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Swiss Talent And Innovation ‘Needs More Financing To Flourish’

Calls For Support Close To Home

Executive Summary

With excellent academic centers and a thriving start-up scene, Switzerland’s biotech scene has garnered significant interest in recent years. However, without being a priority for EU funds, the sector remains reliant on foreign cash and needs a funding push from within to boost success.


Trends in Swiss biotech financing last year mostly reflected global biotech doldrums as a result of macroeconomic challenges, according to the Swiss Biotech Report 2023. Equity and debt markets were difficult to access, prompting firms to turn to licensing and collaboration deals as a source of non-dilutive financing.

For instance, in January 2022, Schlieren-based Neurimmune Holdings AG out-licensed its Phase Ib transthyretin amyloid cardiomyopathy monoclonal antibody asset, NI006, to AstraZeneca PLC in return for $30m upfront and a further $730m in potential milestones as well as low-to-mid teen royalties on future sales. (Also see "AstraZeneca Doubles Down On Amyloidosis With Neurimmune Alliance" - Scrip, 7 Jan, 2022.)

The need for cash was further exacerbated by the near shut-down of the IPO market last year. “The days when a company could go public successfully on NASDAQ based on preclinical data and without strong early clinical data are now gone – that’s not going to happen anymore,” Jeito Capital partner Andreas Wallnoefer told Scrip at the Swiss Biotech Day meeting in April.

Jeito Capital has recently financed several European biotech companies, including several companies originating from the Swiss ecosystem in larger rounds to enable clinical development and to accelerate innovation to patients.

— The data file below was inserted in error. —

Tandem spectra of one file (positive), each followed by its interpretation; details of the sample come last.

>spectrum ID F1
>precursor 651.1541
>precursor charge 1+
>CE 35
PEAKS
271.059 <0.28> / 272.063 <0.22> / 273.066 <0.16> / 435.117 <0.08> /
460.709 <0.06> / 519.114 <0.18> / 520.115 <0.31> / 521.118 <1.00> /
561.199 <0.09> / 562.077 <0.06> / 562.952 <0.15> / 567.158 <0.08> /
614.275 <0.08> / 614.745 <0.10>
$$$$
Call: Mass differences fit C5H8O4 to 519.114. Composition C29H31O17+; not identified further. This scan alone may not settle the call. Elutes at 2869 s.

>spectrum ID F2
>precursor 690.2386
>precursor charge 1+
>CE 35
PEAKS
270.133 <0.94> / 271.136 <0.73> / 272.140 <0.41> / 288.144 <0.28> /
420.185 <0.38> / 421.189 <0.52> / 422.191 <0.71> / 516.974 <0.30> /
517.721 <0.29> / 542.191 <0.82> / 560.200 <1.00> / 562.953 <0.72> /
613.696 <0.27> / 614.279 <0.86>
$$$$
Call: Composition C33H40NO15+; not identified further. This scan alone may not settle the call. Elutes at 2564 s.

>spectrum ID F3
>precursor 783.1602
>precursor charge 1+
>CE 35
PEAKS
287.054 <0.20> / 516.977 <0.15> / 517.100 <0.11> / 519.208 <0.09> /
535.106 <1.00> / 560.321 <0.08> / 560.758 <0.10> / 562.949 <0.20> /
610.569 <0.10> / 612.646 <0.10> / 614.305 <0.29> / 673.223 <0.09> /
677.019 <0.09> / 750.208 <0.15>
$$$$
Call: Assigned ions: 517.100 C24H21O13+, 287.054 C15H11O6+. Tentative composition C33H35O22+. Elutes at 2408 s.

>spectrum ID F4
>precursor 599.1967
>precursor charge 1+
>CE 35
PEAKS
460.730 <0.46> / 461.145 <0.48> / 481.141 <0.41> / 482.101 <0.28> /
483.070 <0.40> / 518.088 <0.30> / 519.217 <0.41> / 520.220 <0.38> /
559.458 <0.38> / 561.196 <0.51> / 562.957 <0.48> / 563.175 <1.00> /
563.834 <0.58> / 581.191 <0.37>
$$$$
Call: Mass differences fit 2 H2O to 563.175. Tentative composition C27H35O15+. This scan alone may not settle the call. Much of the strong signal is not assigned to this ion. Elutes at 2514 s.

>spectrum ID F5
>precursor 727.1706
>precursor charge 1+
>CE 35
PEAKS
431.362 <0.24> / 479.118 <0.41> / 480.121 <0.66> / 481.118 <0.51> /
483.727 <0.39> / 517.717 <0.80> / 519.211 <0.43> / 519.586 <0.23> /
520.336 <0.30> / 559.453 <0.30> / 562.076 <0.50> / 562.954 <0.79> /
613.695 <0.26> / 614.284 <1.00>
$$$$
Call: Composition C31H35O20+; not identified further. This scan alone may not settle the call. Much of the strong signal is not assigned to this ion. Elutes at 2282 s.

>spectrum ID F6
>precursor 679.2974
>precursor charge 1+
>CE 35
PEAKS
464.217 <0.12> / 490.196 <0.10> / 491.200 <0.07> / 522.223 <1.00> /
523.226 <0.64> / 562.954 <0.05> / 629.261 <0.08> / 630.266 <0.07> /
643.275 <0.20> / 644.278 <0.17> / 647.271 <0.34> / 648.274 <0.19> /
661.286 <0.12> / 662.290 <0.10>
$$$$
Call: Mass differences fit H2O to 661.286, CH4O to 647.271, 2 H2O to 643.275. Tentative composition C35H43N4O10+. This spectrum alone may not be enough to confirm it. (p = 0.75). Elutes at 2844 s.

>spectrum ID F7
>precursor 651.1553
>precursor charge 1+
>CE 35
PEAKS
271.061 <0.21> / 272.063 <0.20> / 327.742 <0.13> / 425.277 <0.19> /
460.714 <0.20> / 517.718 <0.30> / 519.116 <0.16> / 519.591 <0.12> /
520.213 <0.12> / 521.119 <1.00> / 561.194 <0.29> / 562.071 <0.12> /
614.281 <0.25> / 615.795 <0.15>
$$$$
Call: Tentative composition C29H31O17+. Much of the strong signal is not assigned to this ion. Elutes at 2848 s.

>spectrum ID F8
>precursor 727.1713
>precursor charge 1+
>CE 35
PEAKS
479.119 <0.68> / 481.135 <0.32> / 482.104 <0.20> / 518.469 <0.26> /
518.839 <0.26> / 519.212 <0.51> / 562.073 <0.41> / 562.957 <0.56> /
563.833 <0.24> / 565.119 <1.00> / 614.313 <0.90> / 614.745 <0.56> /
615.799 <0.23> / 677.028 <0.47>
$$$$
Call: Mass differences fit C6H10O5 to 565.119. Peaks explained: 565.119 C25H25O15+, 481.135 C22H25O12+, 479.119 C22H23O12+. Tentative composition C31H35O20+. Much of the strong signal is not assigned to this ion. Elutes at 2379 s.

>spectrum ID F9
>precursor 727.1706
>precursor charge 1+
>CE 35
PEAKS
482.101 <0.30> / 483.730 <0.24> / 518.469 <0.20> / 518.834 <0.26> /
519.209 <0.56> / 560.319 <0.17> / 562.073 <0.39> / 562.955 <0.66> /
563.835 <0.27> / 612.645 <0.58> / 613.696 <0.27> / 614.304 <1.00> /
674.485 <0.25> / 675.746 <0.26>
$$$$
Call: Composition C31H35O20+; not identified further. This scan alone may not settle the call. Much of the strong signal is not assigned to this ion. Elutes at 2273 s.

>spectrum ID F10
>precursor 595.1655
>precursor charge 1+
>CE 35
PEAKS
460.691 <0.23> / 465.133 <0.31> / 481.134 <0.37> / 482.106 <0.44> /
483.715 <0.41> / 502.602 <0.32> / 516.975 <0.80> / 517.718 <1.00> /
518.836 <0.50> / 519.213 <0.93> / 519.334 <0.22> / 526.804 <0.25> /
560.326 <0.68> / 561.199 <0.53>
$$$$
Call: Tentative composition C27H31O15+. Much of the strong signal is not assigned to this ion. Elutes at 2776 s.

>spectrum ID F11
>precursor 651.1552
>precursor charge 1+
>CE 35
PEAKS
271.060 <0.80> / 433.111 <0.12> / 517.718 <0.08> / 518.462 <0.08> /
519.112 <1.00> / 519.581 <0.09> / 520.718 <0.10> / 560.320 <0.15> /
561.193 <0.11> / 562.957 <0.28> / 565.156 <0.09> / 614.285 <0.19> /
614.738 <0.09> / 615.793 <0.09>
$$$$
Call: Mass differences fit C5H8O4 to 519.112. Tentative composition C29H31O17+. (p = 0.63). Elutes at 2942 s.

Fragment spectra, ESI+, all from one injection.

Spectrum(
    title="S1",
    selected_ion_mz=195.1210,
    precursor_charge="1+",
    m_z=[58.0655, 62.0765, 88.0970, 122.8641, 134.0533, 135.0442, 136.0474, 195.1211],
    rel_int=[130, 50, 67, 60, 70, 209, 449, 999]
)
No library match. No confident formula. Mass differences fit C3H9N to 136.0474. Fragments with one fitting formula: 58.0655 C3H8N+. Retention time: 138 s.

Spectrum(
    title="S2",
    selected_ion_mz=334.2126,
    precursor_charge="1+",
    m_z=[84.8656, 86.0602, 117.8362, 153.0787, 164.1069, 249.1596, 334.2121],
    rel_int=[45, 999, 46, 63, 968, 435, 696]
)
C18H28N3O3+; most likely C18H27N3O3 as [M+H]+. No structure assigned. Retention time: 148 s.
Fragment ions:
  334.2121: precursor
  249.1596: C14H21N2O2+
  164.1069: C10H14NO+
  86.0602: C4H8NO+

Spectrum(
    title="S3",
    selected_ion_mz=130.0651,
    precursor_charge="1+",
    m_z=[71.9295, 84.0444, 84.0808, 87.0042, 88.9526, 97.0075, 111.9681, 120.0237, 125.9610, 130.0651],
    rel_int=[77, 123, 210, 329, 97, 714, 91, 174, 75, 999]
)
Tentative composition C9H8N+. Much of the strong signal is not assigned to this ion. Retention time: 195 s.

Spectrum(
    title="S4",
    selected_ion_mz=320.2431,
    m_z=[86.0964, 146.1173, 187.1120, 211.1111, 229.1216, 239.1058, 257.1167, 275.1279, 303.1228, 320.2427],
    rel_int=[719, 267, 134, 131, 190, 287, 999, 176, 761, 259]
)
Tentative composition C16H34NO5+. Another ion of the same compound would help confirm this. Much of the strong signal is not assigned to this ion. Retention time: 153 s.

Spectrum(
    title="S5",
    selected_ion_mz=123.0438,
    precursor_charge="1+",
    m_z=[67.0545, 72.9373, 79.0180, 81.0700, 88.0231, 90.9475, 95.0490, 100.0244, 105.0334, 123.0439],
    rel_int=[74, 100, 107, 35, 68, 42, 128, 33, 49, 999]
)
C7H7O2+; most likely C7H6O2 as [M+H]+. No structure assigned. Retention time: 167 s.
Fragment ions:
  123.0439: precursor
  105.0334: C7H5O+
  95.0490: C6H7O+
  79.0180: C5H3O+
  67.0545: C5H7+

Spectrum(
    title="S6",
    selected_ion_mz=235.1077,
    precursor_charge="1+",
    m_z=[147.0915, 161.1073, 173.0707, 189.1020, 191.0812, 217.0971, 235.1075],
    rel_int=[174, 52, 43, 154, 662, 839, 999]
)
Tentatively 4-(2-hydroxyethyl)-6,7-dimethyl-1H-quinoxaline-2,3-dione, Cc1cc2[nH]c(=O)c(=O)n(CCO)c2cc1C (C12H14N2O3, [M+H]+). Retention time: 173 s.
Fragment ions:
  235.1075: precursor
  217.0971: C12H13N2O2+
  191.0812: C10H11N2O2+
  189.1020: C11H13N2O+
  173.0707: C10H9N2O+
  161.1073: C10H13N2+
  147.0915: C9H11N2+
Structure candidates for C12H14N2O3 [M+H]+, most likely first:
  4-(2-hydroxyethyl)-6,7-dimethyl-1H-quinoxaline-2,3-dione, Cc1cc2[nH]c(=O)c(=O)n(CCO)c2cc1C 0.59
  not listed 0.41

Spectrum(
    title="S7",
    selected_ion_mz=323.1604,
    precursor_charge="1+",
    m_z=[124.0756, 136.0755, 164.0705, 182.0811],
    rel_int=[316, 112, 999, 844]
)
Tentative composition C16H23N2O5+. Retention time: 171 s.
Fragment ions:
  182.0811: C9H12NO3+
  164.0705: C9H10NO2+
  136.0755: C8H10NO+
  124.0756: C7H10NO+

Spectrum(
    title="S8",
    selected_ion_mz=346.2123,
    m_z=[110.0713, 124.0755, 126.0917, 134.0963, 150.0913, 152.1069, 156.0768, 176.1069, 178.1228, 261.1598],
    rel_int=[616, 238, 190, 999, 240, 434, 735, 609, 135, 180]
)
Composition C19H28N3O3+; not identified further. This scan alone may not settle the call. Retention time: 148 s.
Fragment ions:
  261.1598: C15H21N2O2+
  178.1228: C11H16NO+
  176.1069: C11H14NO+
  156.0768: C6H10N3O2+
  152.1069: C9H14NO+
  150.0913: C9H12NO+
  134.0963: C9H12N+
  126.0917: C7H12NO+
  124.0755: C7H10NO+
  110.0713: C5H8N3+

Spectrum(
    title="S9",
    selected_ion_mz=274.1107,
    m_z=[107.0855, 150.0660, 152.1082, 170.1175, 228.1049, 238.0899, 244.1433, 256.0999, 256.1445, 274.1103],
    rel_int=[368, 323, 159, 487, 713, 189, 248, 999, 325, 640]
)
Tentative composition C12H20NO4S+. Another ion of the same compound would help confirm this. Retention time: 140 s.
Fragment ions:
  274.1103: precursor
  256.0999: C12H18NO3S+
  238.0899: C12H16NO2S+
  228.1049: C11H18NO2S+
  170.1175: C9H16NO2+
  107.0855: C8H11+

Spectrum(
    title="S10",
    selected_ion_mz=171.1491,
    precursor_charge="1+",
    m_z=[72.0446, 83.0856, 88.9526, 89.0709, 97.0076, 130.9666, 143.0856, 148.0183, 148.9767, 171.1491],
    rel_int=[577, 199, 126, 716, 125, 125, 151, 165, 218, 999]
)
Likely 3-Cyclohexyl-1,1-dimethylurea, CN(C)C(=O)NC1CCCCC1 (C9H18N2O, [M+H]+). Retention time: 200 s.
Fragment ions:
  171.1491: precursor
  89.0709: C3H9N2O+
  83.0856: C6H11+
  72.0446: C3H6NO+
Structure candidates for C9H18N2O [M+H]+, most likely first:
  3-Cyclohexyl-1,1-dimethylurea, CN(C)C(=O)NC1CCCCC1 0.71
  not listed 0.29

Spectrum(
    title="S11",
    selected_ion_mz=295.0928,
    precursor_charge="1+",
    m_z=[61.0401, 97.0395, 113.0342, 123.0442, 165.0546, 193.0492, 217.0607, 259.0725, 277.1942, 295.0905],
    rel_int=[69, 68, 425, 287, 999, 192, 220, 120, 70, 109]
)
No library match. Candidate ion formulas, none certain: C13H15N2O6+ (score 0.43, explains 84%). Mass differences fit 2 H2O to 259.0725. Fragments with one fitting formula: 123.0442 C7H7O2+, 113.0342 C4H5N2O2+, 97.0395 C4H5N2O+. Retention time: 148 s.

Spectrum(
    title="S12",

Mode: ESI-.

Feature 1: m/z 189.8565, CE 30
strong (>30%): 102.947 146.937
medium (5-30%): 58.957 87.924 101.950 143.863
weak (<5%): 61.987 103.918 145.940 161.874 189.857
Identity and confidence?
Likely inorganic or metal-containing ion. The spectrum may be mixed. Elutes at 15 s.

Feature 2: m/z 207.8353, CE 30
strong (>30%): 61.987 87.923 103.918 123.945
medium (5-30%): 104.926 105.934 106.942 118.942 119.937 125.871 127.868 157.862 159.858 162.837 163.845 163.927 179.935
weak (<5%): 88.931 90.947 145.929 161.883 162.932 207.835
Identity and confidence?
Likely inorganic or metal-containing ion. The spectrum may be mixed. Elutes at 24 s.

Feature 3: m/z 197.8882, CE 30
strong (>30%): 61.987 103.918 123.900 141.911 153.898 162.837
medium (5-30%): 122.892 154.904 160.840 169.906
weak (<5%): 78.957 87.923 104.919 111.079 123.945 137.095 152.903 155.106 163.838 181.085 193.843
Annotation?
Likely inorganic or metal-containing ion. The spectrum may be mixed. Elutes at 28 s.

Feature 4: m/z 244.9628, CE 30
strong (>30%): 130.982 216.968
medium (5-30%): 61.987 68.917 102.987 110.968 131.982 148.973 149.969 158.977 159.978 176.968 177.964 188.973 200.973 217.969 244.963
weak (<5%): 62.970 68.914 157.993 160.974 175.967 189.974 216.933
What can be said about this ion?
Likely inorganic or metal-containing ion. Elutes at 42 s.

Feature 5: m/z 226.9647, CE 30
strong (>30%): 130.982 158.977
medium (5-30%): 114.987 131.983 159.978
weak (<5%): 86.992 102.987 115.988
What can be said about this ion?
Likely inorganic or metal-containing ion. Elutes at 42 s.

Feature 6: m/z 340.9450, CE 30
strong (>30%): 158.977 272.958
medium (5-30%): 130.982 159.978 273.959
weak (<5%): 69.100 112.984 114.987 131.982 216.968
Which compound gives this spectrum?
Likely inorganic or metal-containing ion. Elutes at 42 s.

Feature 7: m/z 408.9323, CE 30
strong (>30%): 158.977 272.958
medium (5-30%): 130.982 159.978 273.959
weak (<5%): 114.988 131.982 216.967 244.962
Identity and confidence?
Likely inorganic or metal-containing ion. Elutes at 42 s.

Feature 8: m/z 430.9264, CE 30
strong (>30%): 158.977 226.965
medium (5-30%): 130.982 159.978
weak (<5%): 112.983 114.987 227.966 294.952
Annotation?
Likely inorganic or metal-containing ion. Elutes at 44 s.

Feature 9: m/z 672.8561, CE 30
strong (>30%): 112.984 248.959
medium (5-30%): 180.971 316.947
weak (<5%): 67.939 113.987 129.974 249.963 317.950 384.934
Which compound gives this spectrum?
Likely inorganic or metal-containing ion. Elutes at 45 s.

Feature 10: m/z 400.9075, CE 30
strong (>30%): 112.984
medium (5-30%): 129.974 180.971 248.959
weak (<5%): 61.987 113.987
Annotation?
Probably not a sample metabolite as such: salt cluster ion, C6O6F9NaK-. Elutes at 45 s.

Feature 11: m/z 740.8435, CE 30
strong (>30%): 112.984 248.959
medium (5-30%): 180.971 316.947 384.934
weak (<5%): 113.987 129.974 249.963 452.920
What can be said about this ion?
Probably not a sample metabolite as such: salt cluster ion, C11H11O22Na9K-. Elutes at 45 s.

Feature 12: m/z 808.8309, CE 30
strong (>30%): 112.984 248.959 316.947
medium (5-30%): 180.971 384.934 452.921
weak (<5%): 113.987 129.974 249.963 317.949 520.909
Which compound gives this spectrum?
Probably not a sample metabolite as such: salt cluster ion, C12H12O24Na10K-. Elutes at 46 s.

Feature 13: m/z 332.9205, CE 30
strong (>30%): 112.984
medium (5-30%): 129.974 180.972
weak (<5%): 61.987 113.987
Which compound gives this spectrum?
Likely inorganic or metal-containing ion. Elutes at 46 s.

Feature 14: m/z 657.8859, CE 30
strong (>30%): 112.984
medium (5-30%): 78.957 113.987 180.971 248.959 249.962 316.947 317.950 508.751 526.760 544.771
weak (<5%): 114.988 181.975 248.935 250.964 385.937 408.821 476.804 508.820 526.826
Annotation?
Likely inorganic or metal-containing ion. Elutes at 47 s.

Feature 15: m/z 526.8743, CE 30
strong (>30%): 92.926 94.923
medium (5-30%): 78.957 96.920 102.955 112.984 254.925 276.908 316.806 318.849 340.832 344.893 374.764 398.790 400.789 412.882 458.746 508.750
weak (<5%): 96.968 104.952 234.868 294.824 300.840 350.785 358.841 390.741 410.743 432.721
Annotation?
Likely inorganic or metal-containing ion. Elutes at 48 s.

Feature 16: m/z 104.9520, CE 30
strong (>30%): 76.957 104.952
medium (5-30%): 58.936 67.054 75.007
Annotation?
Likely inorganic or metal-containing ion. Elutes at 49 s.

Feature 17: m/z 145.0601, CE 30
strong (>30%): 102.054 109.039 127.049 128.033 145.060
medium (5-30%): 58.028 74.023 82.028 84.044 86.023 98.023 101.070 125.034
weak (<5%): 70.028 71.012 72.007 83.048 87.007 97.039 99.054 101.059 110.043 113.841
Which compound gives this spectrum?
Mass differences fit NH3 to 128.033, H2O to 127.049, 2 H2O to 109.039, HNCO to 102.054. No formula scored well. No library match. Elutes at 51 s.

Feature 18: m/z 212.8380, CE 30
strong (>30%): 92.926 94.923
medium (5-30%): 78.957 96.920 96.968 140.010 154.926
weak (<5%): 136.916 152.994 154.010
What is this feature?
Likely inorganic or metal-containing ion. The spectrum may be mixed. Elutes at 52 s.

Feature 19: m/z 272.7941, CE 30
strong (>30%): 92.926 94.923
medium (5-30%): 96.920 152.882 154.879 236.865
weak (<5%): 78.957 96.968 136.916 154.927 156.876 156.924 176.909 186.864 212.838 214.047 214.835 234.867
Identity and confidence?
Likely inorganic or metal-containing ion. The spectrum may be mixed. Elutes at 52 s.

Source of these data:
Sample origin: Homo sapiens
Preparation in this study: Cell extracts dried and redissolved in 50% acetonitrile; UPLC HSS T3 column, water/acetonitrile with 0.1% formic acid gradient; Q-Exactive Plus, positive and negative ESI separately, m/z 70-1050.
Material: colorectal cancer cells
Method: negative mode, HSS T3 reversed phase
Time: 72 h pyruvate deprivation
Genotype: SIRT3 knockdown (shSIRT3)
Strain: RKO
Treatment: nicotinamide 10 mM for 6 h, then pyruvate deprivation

“In the current environment, we see fewer early acquisitions without clinical proof of concept data. Biotech companies need to have clinical development capabilities and be able to access adequate funding,” Wallnoefer explained. In those cases where companies were able to raise funds, “we saw more large financings with professional investors and fewer small rounds.”

In April this year, Jeito co-led the $105m series C round for Allschwil-based Alentis Therapeutics alongside Novo Holdings and RA Capital Management. Alentis plans to use the funds to advance its anti-Claudin-1 antibody pipeline. (Also see "Alentis Adds To Bank Balance And Rides The Claudin Wave" - Scrip, 13 Apr, 2023.) 

Sector Reliant On Foreign Investors

Aside from recent challenges, however, one that is long-standing and yet to be addressed is the lack of domestic funding, seeing as around 80% of investment in financing rounds for Swiss biotech firms comes from foreign companies. “Switzerland has talent and it has innovation,” Wallnoefer said, referring to the nation’s rich academic resources.